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I am a below knee amputee. More importantly, I am also Mommy to two boys, a very active 10 year old (Robby) and an mischievous toddler (Timmy). I have learned that being a parent with a disability can create some unusual and sometimes humorous situations. This blogger is available for hire! Let's talk and learn how a blog can expand your business.

Thursday, April 11, 2013

Biker Boy

After seeing Robby sit on his bike for the first time this spring, it became clear that a trip to the bike shop would be in his future. His treasured Lightening McQueen bike was now too small for him. Even with the seat fully extended, he had a difficult time pedaling because his knees kept hitting the handle bars.

A few days ago we surprised Robby with a new "big boy" bike. We parked it at the end of the walk for him to casually discover when he was helping his Daddy take out the trash. Our surprise plan backfired as we ended up investing in a lengthy discussion trying to convince him that the bicycle was for him and wasn't parked by a door-to-door salesman. He finally accepted that the bicycle was for him but only after he suggested that we include a note or a tag next time we want to leave him a surprise so that he won't get confused.

For most little boys, a new bike would be reason for celebration. For Robby, the acquisition has sparked anxiety and apprehension.  It wasn't the bike that has caused him to worry, rather the lack of training wheels that has sent him reeling.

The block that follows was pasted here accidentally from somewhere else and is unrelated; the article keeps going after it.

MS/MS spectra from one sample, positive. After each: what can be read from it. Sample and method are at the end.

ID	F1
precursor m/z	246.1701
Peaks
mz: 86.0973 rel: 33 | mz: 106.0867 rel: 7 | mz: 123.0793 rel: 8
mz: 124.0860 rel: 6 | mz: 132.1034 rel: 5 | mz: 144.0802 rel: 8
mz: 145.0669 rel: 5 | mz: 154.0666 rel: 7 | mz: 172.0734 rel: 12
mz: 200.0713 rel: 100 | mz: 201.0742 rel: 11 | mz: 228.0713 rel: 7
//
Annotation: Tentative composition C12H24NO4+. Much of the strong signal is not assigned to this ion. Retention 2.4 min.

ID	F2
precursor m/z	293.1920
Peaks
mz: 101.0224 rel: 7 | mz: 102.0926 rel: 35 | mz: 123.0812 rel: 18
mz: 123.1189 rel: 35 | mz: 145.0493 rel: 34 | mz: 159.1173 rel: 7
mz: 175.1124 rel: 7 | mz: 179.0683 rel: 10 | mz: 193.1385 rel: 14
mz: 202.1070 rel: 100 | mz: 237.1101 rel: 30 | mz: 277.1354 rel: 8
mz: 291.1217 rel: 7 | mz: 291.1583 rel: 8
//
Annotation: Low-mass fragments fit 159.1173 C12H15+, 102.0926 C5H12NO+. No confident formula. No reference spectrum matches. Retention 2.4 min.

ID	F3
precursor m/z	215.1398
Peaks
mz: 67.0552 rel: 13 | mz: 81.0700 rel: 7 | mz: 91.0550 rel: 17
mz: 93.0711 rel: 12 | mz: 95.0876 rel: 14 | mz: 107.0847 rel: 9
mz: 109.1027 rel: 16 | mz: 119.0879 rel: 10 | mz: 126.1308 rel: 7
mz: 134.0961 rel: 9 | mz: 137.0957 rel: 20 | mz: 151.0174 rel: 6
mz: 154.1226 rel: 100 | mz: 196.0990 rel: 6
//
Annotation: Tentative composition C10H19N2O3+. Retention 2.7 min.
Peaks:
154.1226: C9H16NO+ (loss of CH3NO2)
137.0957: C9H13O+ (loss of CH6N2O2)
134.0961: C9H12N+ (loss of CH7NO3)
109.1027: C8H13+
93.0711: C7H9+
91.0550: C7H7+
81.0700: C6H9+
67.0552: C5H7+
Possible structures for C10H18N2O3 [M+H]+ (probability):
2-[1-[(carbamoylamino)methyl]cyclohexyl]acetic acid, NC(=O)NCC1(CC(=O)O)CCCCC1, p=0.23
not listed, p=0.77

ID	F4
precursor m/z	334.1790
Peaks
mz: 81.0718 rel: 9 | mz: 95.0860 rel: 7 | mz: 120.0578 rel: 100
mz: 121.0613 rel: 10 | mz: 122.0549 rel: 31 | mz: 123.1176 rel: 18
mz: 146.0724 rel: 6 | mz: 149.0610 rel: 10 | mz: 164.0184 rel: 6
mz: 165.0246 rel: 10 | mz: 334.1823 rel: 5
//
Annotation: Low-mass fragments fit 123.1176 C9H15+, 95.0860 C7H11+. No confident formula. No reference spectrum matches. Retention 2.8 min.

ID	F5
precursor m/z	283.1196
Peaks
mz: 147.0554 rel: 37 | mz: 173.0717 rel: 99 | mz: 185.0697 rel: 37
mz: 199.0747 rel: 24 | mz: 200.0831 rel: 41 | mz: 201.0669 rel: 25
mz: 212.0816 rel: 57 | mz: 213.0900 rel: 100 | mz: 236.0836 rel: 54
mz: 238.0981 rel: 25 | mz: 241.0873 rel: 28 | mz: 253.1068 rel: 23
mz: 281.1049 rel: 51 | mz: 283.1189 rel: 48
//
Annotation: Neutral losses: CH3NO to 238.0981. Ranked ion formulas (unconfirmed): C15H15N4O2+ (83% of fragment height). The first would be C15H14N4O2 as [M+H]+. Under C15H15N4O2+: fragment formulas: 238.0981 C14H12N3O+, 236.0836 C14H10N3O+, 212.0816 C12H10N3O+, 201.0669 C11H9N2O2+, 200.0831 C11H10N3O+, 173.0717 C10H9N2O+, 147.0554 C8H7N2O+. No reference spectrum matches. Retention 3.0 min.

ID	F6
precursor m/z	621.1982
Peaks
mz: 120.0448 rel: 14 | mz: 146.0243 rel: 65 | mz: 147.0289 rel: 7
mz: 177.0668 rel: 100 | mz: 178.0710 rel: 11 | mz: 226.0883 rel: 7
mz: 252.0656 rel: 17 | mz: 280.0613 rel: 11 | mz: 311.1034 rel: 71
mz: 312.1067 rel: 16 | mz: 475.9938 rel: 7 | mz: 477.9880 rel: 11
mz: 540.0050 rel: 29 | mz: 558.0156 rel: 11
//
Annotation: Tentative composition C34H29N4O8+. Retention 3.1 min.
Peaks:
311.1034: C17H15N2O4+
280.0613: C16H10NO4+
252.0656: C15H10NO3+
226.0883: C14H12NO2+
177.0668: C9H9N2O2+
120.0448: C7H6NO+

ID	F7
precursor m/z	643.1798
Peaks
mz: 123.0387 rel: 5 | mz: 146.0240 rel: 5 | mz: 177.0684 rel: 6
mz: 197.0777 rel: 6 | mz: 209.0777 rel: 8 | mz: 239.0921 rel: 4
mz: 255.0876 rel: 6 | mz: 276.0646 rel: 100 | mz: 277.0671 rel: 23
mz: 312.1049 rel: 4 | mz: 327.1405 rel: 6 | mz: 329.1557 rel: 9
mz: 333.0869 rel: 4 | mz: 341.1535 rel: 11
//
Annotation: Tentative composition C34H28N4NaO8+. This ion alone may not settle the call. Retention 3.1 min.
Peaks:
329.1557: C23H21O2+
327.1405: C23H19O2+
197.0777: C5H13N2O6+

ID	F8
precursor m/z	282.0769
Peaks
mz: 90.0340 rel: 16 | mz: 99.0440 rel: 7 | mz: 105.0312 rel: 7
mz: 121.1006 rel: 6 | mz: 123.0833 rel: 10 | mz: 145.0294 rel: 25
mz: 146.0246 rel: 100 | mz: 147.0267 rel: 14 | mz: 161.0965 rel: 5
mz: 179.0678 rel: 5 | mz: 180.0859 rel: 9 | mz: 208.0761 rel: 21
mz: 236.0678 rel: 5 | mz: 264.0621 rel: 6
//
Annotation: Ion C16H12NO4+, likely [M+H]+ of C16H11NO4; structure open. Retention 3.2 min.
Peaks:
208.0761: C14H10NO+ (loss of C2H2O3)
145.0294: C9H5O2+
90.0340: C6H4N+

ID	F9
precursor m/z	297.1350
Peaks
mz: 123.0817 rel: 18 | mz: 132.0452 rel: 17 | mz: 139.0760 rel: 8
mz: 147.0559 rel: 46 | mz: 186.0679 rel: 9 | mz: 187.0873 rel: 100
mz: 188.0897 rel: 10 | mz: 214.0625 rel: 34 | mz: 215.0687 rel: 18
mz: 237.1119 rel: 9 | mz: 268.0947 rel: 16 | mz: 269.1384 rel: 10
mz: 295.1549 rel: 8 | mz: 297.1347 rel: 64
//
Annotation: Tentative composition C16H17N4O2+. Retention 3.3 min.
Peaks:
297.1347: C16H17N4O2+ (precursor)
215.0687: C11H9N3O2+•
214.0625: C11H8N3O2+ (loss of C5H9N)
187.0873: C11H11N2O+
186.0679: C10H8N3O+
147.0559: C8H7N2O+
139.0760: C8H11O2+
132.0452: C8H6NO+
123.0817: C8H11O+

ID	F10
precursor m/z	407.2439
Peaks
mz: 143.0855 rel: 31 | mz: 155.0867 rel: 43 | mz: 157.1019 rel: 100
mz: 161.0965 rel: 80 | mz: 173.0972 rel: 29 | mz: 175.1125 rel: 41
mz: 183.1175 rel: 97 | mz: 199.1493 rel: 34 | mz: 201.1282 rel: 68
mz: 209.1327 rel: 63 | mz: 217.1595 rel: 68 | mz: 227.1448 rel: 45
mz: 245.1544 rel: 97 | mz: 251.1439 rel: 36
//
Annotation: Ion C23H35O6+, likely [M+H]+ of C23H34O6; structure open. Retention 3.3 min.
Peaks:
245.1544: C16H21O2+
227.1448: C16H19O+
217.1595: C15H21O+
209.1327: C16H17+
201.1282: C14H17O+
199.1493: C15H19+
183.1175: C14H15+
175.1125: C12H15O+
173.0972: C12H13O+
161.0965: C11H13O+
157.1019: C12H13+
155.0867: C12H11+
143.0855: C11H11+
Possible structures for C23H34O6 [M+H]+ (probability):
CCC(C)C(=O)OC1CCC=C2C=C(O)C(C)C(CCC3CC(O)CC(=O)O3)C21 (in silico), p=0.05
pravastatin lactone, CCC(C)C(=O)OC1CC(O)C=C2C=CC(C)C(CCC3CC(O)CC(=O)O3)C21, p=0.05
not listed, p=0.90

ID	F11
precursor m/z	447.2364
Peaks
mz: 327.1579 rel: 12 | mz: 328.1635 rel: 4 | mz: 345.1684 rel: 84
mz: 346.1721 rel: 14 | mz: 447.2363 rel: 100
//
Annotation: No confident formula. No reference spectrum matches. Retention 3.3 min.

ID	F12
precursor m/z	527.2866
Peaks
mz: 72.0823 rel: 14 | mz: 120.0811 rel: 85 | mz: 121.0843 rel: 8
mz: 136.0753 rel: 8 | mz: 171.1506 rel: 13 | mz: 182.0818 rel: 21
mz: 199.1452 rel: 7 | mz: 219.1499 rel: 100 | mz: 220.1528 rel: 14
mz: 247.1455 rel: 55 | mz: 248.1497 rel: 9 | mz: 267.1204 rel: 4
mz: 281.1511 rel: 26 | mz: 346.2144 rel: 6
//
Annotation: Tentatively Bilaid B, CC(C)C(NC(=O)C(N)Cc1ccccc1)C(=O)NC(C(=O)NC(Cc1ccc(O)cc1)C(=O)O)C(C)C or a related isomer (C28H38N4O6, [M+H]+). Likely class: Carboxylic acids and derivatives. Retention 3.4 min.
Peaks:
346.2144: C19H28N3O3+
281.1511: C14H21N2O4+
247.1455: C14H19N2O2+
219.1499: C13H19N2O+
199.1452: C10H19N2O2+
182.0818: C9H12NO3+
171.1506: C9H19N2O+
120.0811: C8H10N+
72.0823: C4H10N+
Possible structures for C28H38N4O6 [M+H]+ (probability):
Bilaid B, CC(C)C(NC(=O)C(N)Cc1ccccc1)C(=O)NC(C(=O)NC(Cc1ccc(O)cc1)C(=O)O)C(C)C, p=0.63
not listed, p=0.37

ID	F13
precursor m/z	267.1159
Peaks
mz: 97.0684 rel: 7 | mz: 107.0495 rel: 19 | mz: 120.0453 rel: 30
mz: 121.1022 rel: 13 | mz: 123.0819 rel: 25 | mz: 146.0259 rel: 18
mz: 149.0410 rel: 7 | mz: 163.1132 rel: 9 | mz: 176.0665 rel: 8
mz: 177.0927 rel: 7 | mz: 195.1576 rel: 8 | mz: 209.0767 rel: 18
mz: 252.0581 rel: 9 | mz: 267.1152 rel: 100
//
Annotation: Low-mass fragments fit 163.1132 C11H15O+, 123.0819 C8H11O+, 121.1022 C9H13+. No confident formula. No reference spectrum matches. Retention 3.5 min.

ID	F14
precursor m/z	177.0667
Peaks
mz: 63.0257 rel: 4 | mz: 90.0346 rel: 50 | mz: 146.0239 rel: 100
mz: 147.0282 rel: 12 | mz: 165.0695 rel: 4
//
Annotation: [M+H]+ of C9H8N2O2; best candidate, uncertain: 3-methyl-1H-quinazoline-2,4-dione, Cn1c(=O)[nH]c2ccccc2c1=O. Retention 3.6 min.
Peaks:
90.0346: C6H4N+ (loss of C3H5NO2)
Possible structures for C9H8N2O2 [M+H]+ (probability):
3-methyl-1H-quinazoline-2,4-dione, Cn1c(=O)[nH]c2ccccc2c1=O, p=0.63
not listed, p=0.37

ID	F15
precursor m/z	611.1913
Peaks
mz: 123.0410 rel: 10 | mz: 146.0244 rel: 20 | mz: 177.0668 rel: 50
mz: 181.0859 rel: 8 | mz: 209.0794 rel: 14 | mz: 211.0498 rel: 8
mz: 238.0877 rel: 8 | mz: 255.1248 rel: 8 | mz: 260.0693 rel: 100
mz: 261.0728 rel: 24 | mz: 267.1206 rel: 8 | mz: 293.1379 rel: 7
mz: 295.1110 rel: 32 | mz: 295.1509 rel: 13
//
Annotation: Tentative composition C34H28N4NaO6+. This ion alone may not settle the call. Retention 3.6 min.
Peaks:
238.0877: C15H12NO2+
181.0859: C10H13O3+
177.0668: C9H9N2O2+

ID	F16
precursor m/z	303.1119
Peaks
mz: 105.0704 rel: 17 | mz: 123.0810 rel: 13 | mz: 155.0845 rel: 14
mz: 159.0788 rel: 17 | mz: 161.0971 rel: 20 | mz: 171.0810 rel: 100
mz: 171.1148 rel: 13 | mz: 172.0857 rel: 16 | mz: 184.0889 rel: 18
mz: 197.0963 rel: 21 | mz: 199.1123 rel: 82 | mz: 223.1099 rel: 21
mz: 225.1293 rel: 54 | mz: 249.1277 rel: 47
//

I tried to calm his fears, promising him that we would take it slow. I reminded him that both swimming and ice skating were scary and difficult when he first started, but now he is swimming like a koopa and sliding across the ice like a pro. He seemed more comfortable and willing to try a two-wheeled bike after reflecting on everything that he once thought to be hard but now finds easy.

Seeing Robby mount the bike, he looked like such a big kid. Of course, the fact that he was still wearing his cowboy boots reminded me that he is still my little boy. He stood straddling the saddle and slowly lifted one foot off the ground.

Boom! Down he went, with the bike on top of him. My little trooper simply offered "that stinks" as he hopped back on for another try. This time he tried to lift the opposite foot- and proceeded to fall on the opposite side. 

After two falls, he finally agreed to allow me to hold the handle bars. We were quasi-successful, but truth be told I was exerting a lot of pressure to keep the bike erect. For some reason he doesn't seem to have a strong sense of balance.

We'll keep working at it, and hopefully by the end of the summer he'll be pedaling around the neighborhood with his friends. He promised that we would keep practicing, but also provided me with a warning. "Momom, I may never be really really good on a bike. That's okay though. Not everybody is meant to be a biker dude." 

1 comment:

  1. If you have his old bike still, try taking the pedals off of that one and let him use it as a balance bike. We started my son off on a balance bike as a toddler/preschooler and he just transitioned to a regular bike at Christmastime. He was just shy of five. It took him a couple of tries to get pedaling, but he never used training wheels. It seems so much easier for them to learn balance without having to worry about pedaling at the same time!